It can be found on a street in Kensington called South End, but the candy-cane- striped property might be more at home in Southend on Sea. The £15m townhouse in one of London’s most exclusive areas was transformed this week from a plain white building into a home that only the most dedicated Sunderland FC fan would appreciate.
Following a dispute, after neighbours objected to plans Zipporah Lisle-Mainwaring had to build a three-storey super basement that included a pool, it is thought that the owner decorated the front in a bid to piss off the local residents, one of whom called the house an “eyesore seaside hut”.
Another suggested that the paint job was “totally inappropriate for the area”. However, according to the law, unless the property is listed, residents can paint their houses whatever colour they wish.
Located conveniently close to The Independent HQ, a quick sunny stroll down to the site on Tuesday lunchtime revealed that it’s causing quite the stir. Found on a small cobbled cul-de-sac, the paint job had attracted a bunch of American tourists who were amazed it could be found next to such classic and elegant designs.
And you can see why the residents might have objected to the planning permission request; the entire adjacent street is already covered in ugly scaffolding.
When you’ve forked out at least £10m to live somewhere, it might be a bit annoying to open the curtains every morning to a scene from midway through an episode of Grand Designs.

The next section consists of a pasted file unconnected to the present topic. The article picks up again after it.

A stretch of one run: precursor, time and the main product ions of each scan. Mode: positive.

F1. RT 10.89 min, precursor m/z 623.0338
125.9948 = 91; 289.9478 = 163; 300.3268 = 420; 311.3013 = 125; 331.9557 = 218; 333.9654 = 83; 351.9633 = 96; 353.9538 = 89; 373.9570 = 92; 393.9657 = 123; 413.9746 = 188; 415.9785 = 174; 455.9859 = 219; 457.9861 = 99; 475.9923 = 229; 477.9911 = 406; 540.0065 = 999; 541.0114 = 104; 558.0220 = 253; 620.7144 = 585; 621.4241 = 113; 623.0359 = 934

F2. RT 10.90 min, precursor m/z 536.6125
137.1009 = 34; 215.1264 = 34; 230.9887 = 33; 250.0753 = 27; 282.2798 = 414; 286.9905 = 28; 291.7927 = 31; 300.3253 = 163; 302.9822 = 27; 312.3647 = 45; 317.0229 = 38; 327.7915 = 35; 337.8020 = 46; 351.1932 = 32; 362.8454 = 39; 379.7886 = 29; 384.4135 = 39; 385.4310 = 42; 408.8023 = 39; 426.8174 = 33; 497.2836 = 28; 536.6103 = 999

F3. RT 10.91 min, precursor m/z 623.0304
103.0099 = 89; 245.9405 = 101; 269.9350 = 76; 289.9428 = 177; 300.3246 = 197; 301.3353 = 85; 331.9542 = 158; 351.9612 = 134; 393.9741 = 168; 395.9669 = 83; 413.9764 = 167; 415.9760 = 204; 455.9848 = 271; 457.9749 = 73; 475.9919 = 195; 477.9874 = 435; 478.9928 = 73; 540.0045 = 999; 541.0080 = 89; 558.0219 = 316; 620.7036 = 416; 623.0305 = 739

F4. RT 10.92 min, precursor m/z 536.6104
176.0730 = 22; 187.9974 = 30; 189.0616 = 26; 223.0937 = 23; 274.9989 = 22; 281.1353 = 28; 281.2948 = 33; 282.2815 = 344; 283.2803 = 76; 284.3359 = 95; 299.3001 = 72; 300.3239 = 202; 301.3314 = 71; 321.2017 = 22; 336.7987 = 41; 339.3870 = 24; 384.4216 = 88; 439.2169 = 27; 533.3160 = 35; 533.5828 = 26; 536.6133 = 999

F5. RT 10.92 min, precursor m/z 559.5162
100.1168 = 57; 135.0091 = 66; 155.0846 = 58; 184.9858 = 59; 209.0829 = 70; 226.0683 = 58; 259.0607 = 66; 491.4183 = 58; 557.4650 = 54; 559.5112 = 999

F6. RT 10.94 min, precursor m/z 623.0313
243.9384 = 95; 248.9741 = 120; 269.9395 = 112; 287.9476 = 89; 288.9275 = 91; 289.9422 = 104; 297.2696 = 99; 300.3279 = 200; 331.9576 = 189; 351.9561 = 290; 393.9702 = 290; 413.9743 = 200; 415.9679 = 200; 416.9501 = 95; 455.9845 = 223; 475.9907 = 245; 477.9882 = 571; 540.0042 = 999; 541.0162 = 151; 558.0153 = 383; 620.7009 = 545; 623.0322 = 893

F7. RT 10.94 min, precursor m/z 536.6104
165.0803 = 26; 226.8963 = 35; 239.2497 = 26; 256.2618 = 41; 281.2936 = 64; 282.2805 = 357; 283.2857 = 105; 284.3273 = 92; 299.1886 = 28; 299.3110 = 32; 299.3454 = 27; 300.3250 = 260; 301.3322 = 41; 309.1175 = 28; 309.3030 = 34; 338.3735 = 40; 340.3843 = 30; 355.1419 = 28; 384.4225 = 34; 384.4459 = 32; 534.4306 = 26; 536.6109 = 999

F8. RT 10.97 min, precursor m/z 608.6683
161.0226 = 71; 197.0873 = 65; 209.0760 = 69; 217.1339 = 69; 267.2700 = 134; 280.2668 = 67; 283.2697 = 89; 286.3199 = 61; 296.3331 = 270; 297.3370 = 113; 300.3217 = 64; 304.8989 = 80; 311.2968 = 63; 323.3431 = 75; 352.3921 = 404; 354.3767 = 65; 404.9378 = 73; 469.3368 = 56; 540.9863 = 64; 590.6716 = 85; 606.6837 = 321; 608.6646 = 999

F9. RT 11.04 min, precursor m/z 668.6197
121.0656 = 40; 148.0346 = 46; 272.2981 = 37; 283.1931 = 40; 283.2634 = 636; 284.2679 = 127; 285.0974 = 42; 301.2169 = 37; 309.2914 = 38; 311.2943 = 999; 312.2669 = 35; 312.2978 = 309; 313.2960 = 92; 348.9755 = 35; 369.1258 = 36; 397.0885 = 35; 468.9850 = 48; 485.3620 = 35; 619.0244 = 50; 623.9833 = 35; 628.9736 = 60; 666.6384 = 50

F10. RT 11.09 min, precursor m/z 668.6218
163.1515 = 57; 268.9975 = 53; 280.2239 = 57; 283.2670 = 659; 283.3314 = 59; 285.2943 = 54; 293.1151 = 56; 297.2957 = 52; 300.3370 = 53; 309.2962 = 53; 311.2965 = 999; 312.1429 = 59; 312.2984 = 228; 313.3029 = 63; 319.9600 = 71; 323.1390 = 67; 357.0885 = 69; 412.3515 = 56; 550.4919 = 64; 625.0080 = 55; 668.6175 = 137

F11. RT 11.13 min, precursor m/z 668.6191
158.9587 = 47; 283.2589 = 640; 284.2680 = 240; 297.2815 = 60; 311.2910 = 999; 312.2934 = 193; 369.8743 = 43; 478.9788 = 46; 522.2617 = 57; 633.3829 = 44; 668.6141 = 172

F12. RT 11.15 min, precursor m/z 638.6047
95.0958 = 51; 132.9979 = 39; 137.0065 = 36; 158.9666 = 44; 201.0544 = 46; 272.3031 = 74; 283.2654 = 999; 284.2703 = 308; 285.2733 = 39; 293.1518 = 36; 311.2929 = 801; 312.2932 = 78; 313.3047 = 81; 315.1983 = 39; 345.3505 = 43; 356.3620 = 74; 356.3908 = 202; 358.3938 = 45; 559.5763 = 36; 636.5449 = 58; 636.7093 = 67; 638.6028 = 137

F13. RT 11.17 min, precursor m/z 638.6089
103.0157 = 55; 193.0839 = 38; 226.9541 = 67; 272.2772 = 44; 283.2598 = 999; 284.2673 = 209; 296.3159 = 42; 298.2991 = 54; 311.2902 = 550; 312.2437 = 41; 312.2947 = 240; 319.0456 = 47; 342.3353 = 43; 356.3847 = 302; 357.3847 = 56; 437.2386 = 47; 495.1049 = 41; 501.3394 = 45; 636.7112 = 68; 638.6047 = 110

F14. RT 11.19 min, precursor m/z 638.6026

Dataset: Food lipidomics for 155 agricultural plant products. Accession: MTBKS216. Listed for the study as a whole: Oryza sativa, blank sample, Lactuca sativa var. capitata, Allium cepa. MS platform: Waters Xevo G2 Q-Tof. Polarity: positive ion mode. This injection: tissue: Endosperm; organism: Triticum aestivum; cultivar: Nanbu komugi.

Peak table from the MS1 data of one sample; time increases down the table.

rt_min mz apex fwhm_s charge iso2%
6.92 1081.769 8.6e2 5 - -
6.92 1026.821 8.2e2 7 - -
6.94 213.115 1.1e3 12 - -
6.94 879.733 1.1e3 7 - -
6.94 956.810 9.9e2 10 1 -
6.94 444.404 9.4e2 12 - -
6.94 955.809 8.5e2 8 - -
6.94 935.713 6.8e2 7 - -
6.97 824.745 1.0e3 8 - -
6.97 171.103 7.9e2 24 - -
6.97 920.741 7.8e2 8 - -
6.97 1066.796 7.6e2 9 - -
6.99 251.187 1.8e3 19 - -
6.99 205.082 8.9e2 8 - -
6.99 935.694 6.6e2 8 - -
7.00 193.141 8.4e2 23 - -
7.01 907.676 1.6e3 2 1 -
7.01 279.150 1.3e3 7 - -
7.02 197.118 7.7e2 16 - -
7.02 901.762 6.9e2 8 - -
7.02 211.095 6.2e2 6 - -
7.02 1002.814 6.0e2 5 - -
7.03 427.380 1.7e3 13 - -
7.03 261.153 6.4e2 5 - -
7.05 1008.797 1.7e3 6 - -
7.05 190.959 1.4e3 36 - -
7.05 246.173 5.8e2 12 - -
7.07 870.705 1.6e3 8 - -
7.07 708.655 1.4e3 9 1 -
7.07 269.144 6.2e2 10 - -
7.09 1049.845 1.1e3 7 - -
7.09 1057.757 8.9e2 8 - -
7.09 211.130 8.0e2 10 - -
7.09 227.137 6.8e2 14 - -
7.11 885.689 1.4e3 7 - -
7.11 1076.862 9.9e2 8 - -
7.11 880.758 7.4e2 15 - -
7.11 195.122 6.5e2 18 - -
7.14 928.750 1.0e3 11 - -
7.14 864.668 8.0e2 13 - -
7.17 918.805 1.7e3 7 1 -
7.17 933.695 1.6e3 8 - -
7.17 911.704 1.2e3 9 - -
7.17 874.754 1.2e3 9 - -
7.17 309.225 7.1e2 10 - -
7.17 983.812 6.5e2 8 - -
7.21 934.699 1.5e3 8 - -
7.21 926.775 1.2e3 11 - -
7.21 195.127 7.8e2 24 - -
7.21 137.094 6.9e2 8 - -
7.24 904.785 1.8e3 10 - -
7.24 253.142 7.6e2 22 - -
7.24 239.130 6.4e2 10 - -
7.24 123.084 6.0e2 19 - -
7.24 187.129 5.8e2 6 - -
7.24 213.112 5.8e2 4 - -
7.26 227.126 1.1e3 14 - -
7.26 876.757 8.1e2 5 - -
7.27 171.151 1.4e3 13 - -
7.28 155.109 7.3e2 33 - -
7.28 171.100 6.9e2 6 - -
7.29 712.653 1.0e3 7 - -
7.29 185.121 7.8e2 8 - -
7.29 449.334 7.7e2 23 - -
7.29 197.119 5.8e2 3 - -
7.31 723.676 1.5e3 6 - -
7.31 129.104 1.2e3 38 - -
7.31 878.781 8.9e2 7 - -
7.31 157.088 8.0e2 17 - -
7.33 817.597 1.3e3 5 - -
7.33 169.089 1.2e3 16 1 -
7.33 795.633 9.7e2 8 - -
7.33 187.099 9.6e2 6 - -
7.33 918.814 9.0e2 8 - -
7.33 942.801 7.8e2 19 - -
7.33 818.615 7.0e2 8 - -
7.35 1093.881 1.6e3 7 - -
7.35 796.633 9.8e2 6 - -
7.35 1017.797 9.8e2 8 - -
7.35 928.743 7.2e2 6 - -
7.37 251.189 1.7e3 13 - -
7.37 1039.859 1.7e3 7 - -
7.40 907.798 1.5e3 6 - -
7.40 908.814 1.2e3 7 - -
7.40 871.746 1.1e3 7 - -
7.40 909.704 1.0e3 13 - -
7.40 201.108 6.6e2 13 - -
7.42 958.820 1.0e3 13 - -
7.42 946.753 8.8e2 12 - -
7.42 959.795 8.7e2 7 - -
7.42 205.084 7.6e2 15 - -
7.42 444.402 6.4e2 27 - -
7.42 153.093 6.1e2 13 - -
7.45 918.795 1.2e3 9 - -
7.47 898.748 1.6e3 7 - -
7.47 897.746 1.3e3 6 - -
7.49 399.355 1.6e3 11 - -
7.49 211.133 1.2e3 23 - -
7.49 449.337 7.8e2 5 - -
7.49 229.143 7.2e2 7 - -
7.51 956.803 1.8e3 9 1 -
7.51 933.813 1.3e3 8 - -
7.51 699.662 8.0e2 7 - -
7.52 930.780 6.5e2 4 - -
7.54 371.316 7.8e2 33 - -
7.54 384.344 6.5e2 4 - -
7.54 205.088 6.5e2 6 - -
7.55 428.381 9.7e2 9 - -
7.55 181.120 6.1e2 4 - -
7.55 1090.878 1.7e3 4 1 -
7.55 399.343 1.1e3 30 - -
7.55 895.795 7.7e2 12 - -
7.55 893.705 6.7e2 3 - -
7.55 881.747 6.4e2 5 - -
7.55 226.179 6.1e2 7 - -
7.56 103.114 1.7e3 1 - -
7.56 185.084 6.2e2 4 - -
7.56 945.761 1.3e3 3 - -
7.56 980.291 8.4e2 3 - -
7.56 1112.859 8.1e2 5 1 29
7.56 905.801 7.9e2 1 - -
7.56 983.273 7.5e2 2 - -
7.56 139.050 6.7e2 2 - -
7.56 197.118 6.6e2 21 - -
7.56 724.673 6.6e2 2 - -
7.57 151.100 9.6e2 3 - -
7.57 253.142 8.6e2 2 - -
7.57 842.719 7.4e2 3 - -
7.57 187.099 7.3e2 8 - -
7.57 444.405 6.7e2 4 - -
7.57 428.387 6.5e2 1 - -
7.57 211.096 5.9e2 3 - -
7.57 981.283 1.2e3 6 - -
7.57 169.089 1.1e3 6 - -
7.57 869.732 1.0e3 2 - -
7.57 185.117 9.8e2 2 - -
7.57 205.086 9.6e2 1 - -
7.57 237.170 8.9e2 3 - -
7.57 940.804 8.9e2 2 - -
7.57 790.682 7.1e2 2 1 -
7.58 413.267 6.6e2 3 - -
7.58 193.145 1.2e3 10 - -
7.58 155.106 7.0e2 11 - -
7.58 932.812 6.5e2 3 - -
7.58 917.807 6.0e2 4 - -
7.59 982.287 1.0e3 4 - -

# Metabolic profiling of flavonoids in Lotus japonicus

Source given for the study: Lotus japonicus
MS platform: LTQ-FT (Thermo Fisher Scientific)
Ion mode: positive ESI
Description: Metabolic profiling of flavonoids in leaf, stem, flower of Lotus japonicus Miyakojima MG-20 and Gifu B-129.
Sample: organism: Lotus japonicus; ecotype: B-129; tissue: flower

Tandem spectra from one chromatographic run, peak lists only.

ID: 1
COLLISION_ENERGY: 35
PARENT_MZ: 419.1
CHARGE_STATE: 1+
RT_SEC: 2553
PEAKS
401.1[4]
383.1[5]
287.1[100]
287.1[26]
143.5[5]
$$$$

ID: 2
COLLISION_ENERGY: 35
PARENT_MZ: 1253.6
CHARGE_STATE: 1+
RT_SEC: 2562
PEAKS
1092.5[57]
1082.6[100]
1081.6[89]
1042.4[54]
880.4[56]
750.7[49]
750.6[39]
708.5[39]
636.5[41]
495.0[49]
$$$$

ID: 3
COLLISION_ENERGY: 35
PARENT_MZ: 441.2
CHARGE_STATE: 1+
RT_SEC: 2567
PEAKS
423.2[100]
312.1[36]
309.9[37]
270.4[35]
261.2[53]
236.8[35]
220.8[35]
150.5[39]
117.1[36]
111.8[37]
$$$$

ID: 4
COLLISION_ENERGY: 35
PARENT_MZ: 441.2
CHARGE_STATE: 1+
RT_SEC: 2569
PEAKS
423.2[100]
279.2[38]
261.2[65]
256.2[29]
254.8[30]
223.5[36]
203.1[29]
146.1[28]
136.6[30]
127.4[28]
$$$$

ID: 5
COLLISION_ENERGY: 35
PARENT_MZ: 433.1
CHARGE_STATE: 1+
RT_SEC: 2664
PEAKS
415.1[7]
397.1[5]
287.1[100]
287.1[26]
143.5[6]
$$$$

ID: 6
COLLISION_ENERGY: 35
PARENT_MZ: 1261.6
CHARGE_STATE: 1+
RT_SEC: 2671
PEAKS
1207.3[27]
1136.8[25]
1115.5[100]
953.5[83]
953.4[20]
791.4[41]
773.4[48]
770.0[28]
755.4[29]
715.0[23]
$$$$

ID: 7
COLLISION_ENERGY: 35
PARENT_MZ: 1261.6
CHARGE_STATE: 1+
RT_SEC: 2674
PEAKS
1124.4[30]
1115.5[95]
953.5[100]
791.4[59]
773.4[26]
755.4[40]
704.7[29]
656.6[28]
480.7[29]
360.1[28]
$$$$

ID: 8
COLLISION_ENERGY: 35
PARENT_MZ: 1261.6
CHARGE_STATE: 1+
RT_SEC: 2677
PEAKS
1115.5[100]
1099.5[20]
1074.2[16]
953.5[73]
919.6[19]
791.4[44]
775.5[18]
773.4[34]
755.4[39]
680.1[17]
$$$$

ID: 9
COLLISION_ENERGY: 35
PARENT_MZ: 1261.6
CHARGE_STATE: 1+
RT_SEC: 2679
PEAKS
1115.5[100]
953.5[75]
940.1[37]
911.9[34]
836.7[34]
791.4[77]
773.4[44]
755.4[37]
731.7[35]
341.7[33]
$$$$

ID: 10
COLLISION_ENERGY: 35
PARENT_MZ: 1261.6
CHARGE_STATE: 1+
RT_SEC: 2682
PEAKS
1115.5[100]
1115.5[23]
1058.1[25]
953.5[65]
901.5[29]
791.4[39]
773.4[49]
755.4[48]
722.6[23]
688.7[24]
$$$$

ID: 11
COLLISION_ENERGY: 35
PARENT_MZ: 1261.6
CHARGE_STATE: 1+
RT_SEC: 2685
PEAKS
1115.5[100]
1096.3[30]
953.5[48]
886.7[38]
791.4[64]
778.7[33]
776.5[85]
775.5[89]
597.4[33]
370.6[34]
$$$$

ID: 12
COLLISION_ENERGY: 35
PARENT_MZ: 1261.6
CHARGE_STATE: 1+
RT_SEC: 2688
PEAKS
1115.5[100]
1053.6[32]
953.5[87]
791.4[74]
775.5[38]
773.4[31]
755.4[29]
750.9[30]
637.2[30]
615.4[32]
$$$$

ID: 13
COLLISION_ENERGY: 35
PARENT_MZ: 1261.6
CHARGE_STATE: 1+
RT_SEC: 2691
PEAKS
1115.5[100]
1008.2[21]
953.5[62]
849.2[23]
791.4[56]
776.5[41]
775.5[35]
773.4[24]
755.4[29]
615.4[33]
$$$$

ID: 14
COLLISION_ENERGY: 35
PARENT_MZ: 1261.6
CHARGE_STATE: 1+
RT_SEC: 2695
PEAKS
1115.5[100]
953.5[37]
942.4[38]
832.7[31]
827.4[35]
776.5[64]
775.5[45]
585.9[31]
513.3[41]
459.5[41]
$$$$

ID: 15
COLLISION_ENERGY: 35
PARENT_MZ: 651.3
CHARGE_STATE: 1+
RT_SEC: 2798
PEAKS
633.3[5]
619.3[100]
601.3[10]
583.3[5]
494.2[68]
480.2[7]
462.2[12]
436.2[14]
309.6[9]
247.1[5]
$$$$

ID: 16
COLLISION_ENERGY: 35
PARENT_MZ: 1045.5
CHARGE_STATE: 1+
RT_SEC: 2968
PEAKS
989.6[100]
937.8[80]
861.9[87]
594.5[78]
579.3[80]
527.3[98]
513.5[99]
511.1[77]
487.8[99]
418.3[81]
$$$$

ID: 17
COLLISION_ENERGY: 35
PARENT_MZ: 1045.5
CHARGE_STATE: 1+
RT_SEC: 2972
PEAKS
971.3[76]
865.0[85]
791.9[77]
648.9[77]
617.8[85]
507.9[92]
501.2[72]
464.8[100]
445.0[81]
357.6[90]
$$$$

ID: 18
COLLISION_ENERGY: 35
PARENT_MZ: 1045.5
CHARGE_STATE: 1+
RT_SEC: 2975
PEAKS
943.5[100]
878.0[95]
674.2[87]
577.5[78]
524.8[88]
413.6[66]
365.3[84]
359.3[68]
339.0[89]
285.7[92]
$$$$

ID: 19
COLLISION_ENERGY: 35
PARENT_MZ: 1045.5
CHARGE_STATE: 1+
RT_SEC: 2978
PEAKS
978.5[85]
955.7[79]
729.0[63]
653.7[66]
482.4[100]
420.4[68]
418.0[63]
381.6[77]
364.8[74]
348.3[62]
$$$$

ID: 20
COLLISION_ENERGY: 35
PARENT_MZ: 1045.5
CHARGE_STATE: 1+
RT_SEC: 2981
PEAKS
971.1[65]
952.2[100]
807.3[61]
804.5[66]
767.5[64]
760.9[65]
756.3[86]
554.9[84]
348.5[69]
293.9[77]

But Nick Carter, director of sales at Chestertons, an estate agent that deals with many houses in this lucrative area, doesn’t think nearby property prices will suffer.
“It won’t affect the value of houses in the street but it might put a few people off,” suggests Carter. “I’m confident the local council will get involved. They take something like this very seriously. It’s malicious really, isn’t it?”
He likens the move to another popular protest that homeowners in dispute with neighbours over planning permission like to do: put up scaffolding under the pretence that it is for painting or roofing and then leave it up for so long that, eventually, whoever objects to the plans just backs down in a bid to hurry the whole thing up.
There are some great renovation-as-revenge stories around; and Ms Lisle-Mainwaring is far from the first person to paint their house a garish colour to get back at councils and residents that have shot down their building plans.
In America, after the owners of a historic house in Cape Cod, Massachusetts, had their plans repeatedly rejected, they applied a luminous green and yellow gloss to the exterior. Another in Lubbock, Texas, went with purple smiley faces.
Neighbours aren’t always the enemy, though. When their request to change the front steps of their house in Avondale Estates, Georgia, was thrown out by local officials, one family painted the house green with purple spots. Homes nearby joined in until the mayor overruled the decision.
And one recent paint job that had a bit more of a purpose than simply sticking it to the town hall took place in Topeka, Kansas, in 2013. After finding out the house opposite the hate-preaching Westboro Baptist Church compound was for sale, charity worker Aaron Jackson bought it and turned it into a gay-rights centre, complete with the rainbow colours of the pride flag on the exterior, which made for a nice alternative to the posters shouting “Fag marriage dooms nations” that covered the church.
Last year, Brent Greer painted a different type of flag – Old Glory – on the front of his house in protest against city code enforcement fines in Bradenton, Florida.
So while Lisle-Mainwaring’s neighbours in Kensington might object to the house’s barbershop-pole colour scheme, they should just be thankful that she hasn’t yet resorted to smiley faces or an aggressive show of patriotism to make her point.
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